Chinese New Year greetings to you all!
It’s 5am and dark; the only bright lights are the fishing boats out at sea and the slight sliver of a waning crescent moon high in the sky. There’s only two days left before the new moon appears that determines the date of Chinese New Year (CNY) but there’s still much to do – cleaning, shopping, cooking – everyone’s busy!
It may be 5am, but there’s a few of us out on the St. John’s University (SJU) sports track, getting in our exercise before the world wakes up. One lady tells me of her memories of CNY when she was a child. She’s in her early 50s, one of 12 children, now aged 42-70, and she remembers often seeing snow on the nearby Yangmingshan mountains at CNY. Now there’s rarely any snow at all, climate change is real. She also remembers the excitement of receiving red envelopes of money at CNY, their only treat of the whole year. These days, she says children expect treats every day, so nobody wants to have more than one child, it’s too much of a financial burden. It’s certainly a very different world from her childhood!
In 2018, Taiwan officially became an “aged society” with 14% of the total population over 65 years old, and is expected to become a “superaged society” by 2026, with over 20% over 65. It’s a time of great transition, from being a country with many children and few old people, to exactly the opposite, and all in only one or two generations. In the last 20 years, our local area has seen the establishment of a number of care homes, the Presbyterian-run Shuang-Lien Elderly Home (SLEH) being the largest, with over 400 residents. My good friend, Mrs Hsu, has been living there for the last eight years, and as all her three children live overseas, her daughters often stay with me while they’re visiting. Rev and Mrs Hsu and their family went from the Taiwan Presbyterian Church to pastor a Chinese Christian Fellowship in Mauritius from 1962–78, and their daughter, Alice, still lives there, married to Roger, former bishop in Madagascar. Alice came to Taiwan for Mrs Hsu’s 91st birthday at the end of December, and is staying on for CNY. SLEH is a big employer in the local area, and SJU has opened a department of senior healthcare management in cooperation with them. Our students gain valuable practical experience at SLEH, as well as opportunities for long-term employment.
As we walk around the SJU sports track, we catch up with other neighbours. I ask how the spring-cleaning is going, and they all laugh! Apparently, even worse than cleaning is the daily preparation of food offerings for CNY ancestor worship. They are very envious when I tell them I’ll be travelling with friends over CNY to central, southern and eastern Taiwan, finishing up in the mountains of the east coast at the Bunun Farm Village. This village project was started by Rev KS Pai in 1984, supported by many churches in Taiwan, with the aim of encouraging the local Bunun indigenous people to remain in the area, rather than leaving for the cities in search of work. The village is a selfsustaining business with guest houses, restaurants, traditional dance performances, weaving, an organic farm and bamboo factory. I’ve been several times before, and it’s a great place, with fresh mountain air and stunning views, far from the polluted cities of the west coast.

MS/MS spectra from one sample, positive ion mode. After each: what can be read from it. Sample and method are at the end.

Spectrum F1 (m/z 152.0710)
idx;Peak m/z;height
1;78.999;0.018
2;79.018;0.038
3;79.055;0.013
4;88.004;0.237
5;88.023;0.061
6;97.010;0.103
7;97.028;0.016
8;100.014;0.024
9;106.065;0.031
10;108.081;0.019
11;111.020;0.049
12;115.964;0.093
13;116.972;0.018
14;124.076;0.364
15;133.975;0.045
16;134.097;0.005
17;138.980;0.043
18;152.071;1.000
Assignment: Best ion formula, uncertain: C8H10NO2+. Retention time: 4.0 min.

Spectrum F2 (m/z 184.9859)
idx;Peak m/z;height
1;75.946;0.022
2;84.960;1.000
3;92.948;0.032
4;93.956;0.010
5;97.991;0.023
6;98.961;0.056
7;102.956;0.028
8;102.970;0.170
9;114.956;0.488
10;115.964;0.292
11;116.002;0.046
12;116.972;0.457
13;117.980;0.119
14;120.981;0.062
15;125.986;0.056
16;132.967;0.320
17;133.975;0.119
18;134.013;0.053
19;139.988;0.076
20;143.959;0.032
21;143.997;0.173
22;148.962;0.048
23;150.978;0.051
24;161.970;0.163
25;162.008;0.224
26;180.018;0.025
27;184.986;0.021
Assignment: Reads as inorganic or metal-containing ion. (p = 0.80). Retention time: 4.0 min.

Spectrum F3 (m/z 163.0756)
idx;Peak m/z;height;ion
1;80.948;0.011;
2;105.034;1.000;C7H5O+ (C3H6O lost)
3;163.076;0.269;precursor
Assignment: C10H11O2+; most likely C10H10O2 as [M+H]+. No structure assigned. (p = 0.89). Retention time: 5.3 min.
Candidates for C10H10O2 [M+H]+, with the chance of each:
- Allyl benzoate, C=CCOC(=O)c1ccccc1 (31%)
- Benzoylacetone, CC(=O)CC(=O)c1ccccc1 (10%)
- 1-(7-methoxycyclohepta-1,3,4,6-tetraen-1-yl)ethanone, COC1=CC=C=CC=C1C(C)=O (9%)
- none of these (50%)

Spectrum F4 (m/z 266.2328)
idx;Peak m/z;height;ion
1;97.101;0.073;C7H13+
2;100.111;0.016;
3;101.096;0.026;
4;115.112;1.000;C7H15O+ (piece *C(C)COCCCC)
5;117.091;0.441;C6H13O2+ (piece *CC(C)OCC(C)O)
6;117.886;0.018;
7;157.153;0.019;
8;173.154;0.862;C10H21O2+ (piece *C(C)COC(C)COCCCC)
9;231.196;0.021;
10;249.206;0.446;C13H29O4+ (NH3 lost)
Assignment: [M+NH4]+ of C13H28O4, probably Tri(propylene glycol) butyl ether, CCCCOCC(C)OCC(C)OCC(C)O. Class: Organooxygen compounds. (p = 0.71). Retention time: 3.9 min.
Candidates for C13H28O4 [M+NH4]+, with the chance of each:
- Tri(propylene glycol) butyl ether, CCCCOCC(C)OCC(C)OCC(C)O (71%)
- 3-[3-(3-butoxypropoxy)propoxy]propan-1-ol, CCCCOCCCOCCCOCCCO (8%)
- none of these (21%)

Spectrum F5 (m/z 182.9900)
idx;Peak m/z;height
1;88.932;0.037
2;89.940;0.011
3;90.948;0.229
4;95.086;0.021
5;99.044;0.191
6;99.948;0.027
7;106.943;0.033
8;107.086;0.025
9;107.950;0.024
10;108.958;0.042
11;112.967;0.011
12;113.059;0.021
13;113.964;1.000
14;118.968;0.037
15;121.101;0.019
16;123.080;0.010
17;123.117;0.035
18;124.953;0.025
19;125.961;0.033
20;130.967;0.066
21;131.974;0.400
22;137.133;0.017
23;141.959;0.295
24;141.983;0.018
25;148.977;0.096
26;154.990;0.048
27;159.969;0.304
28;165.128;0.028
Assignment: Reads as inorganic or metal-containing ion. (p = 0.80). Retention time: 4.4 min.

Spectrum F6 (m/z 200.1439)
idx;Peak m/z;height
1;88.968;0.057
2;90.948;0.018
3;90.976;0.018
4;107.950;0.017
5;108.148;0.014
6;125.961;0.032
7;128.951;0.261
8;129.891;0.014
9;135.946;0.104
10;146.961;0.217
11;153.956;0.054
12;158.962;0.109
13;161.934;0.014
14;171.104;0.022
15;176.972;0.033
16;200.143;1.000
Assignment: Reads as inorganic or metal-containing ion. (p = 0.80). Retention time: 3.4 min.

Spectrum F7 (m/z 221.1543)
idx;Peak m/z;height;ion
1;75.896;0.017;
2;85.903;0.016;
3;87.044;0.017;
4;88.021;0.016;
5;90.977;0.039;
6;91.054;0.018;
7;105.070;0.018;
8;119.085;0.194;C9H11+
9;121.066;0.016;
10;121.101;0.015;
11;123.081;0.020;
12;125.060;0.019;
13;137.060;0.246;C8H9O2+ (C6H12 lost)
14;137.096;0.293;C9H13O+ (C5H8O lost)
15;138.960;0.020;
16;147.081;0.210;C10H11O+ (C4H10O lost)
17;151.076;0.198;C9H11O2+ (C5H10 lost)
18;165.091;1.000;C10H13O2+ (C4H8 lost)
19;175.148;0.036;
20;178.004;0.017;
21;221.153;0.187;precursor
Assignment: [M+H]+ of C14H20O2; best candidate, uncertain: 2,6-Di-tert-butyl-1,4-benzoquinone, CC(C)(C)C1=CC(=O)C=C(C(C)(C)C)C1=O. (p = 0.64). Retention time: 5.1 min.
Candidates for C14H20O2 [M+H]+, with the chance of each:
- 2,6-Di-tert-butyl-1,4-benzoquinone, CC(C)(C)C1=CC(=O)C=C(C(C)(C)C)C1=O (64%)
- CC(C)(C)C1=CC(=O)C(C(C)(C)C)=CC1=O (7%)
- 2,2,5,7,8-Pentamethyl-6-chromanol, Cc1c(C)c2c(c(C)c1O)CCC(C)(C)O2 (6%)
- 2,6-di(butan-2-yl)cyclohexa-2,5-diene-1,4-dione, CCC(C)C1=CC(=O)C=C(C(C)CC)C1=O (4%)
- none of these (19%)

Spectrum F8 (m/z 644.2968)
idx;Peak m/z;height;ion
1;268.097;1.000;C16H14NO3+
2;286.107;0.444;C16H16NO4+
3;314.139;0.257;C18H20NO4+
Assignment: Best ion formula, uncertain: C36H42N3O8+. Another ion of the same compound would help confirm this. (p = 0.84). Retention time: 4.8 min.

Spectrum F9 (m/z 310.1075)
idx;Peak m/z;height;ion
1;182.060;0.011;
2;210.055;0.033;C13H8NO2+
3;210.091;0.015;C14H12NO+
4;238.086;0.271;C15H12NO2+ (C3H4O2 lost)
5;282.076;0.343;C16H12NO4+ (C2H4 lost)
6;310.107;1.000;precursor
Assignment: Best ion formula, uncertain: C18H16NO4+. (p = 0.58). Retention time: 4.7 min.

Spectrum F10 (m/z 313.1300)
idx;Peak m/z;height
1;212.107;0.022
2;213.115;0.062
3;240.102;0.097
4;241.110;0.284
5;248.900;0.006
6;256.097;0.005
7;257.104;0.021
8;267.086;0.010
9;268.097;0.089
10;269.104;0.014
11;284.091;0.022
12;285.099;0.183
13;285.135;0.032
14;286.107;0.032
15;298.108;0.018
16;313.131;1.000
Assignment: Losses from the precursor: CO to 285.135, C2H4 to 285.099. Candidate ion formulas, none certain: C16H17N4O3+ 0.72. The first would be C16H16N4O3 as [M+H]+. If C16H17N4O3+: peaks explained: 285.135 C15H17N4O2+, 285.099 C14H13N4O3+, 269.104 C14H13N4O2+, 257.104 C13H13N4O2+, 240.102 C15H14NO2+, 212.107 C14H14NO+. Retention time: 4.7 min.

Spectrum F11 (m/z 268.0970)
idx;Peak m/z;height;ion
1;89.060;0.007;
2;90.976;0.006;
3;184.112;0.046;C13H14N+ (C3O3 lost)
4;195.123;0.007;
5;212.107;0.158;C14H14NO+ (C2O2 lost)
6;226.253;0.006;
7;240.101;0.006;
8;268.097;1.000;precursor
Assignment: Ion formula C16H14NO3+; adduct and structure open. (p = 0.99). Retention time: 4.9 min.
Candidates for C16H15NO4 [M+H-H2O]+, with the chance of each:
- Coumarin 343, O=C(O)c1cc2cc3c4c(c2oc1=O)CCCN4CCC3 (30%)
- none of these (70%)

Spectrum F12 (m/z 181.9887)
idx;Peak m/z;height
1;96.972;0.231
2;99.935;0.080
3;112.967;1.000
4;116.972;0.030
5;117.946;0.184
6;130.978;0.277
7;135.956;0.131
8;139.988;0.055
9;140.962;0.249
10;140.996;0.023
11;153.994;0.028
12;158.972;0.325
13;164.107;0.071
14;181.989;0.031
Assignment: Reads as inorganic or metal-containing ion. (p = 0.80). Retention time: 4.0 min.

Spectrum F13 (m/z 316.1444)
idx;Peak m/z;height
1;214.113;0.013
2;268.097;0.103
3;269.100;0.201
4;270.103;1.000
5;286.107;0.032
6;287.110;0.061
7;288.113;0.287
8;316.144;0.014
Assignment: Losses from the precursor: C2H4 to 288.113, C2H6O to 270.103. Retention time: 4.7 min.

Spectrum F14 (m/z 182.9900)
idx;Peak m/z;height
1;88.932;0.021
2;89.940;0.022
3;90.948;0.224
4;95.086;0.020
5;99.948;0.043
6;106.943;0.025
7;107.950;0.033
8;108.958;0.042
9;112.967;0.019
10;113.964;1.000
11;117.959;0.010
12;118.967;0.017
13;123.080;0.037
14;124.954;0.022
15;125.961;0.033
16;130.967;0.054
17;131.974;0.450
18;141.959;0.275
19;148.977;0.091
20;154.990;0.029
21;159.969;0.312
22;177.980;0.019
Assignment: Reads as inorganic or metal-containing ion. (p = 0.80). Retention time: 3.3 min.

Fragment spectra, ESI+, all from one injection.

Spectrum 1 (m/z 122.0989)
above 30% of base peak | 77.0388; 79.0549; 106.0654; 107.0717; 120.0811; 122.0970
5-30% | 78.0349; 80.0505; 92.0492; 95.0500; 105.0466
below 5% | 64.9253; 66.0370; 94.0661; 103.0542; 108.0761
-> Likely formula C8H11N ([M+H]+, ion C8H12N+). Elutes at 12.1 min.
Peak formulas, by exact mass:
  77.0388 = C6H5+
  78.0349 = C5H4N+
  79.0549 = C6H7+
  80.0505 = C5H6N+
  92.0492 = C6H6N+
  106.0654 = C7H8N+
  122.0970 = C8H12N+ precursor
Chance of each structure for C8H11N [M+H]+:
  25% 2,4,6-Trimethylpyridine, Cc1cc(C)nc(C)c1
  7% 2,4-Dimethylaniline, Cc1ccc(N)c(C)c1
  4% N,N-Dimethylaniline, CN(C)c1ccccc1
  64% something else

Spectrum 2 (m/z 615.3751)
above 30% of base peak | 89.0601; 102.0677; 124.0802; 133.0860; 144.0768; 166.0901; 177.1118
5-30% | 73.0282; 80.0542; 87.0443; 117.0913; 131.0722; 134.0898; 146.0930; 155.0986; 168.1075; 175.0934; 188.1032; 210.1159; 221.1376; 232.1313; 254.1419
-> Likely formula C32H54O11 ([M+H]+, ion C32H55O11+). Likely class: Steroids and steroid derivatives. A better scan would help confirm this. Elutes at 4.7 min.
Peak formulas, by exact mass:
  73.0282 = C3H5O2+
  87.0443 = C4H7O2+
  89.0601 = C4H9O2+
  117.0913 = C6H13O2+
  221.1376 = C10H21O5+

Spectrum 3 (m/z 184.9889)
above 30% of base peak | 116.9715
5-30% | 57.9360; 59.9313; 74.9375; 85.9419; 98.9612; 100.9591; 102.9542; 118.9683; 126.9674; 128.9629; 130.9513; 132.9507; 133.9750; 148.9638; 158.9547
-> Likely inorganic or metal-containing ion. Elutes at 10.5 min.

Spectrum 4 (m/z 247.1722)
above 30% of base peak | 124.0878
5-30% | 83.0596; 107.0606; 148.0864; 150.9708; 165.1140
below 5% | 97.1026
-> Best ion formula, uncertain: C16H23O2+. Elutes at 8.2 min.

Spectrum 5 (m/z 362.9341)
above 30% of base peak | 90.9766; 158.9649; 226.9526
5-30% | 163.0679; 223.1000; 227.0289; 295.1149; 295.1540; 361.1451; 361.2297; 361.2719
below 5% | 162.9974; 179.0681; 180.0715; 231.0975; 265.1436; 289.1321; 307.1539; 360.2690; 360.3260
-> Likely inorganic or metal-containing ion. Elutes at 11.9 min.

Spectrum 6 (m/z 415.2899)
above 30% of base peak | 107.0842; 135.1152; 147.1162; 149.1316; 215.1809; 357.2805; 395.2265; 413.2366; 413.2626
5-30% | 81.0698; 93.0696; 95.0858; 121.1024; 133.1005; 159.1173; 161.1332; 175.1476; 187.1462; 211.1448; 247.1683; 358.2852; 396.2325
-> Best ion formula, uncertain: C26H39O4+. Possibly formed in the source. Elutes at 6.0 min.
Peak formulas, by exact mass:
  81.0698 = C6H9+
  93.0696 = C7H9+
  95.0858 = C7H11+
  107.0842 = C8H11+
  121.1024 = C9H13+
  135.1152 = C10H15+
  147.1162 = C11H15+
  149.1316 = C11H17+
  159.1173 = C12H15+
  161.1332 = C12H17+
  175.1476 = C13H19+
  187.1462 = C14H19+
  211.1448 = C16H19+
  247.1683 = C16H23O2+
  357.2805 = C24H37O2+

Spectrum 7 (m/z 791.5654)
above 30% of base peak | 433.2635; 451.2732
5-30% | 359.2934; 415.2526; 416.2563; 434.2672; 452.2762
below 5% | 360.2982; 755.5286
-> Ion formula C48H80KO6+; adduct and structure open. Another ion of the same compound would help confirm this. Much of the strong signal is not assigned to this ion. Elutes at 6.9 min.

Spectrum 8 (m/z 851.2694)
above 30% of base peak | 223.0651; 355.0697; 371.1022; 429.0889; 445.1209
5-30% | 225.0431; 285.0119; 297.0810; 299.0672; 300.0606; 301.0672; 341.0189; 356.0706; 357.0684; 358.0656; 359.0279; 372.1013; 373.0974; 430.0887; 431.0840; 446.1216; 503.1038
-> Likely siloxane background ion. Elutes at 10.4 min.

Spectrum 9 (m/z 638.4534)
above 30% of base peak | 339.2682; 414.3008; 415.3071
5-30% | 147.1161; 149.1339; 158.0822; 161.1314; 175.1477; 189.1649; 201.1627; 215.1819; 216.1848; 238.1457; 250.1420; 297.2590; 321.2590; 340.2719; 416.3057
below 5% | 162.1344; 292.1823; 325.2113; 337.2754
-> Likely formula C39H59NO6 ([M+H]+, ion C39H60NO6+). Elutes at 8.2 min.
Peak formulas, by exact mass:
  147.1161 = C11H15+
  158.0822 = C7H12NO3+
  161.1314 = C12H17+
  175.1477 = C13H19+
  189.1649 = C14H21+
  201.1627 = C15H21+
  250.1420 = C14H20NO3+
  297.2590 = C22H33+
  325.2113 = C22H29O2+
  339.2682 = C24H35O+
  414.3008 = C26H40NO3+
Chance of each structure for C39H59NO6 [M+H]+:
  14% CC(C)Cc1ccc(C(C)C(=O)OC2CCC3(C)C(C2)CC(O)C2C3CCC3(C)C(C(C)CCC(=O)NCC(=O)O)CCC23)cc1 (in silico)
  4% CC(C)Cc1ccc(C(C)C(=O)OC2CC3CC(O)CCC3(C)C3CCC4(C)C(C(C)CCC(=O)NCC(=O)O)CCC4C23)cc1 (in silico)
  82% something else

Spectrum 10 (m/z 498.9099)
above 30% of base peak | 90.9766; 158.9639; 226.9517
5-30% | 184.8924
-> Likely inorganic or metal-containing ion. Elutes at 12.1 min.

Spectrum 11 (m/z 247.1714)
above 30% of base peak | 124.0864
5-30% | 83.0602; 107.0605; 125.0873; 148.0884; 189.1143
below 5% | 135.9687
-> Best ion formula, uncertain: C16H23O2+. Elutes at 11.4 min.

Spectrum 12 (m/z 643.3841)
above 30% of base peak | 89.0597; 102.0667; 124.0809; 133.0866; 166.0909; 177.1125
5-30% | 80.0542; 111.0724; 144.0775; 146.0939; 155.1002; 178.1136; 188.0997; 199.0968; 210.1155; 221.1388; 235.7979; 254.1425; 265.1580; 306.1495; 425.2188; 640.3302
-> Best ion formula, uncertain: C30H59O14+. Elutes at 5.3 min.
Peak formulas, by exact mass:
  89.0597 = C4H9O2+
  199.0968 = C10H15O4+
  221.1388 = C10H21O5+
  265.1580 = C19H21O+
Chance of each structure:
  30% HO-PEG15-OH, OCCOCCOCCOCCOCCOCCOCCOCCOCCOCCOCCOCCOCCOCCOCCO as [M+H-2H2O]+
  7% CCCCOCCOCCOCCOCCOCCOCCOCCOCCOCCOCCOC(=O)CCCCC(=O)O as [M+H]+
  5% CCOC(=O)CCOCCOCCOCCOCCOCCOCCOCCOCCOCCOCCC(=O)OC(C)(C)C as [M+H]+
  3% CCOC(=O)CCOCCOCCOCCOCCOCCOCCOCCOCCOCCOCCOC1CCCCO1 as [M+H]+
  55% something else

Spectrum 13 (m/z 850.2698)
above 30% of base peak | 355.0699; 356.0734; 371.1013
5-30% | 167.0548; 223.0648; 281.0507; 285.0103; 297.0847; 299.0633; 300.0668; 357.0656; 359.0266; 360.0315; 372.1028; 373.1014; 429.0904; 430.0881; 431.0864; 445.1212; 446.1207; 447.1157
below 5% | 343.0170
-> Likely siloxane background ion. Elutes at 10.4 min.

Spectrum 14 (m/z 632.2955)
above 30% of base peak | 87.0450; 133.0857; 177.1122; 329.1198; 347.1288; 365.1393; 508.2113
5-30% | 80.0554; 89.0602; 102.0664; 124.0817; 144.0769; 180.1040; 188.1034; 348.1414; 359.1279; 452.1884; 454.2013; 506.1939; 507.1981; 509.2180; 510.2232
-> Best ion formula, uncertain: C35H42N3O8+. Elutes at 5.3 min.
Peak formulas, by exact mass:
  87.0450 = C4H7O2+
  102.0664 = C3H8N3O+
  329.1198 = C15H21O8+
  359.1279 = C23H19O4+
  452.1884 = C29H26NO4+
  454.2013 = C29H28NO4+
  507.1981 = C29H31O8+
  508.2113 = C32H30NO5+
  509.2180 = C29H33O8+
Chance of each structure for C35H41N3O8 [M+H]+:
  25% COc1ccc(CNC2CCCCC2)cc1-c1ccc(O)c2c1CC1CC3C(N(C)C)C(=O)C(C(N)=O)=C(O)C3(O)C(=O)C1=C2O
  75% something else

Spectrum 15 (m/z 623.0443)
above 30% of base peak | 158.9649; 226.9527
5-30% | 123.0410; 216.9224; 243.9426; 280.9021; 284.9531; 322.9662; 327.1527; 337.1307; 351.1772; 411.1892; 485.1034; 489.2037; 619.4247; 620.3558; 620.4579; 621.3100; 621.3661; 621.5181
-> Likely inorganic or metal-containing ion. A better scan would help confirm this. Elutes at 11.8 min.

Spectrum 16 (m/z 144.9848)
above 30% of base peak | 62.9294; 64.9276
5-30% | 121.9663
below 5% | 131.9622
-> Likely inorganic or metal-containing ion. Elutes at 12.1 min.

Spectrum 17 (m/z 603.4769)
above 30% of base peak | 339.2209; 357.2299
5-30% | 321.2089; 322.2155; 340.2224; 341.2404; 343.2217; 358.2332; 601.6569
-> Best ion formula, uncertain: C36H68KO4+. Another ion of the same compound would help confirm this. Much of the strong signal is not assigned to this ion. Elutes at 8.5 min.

Polluted air from mainland China and Taiwan’s own industries is causing big health problems on Taiwan’s west coast, where 80% of the population live, and children are increasingly not allowed to go out to play during school break times. Our annual SJU charity fundraising project this Christmas was to raise over £8,000 to buy 60 ceiling fans to install in a residential centre for the disabled, run by the RC church in central Taiwan. To save money, they switch on the air-conditioning only when temperatures reach 28°C, but many of their residents are sensitive to poor air quality, so opening the windows creates its own problems, and ceiling fans are a great help.
Responding to the challenges of an ever-changing society is one area where the churches of Taiwan are working to bring transformation. The motto of Bishop James CL Wong, first Chinese Bishop of Taiwan (1965-70) and founder of SJU, was always “transforming lives through the life of Christ”, meaning our Christian faith should lead us to work for transformation in all areas of life. His legacy lives on, and at the end of December, we welcomed 22 members of Bishop Wong’s family to Taiwan to meet our clergy and to hear their stories of the great impact he had on their lives and ministry. It’s a time of transition in our diocese, SJU and Advent Church too, as the most recent of Bishop Wong’s successors, Bishop David JH Lai hands over to our future bishop, Lennon Yuan-Rung Chang, at his consecration and installation service on 22 February.
We thank God for Bishop Lai’s faithful ministry and pray for him as he retires. He will be much missed, but I keep him in my prayers as I walk around the SJU sports track each day. Please join me in prayer for the Diocese of Taiwan in this time of transition, and also for the country too – we’ve just had elections, and President Tsai Ing-wen has been re-elected to serve a second term.
Ah, it’s 6am, and just getting light, time for us all to go home and start the new day. Thank you, as always, for all your support and prayers!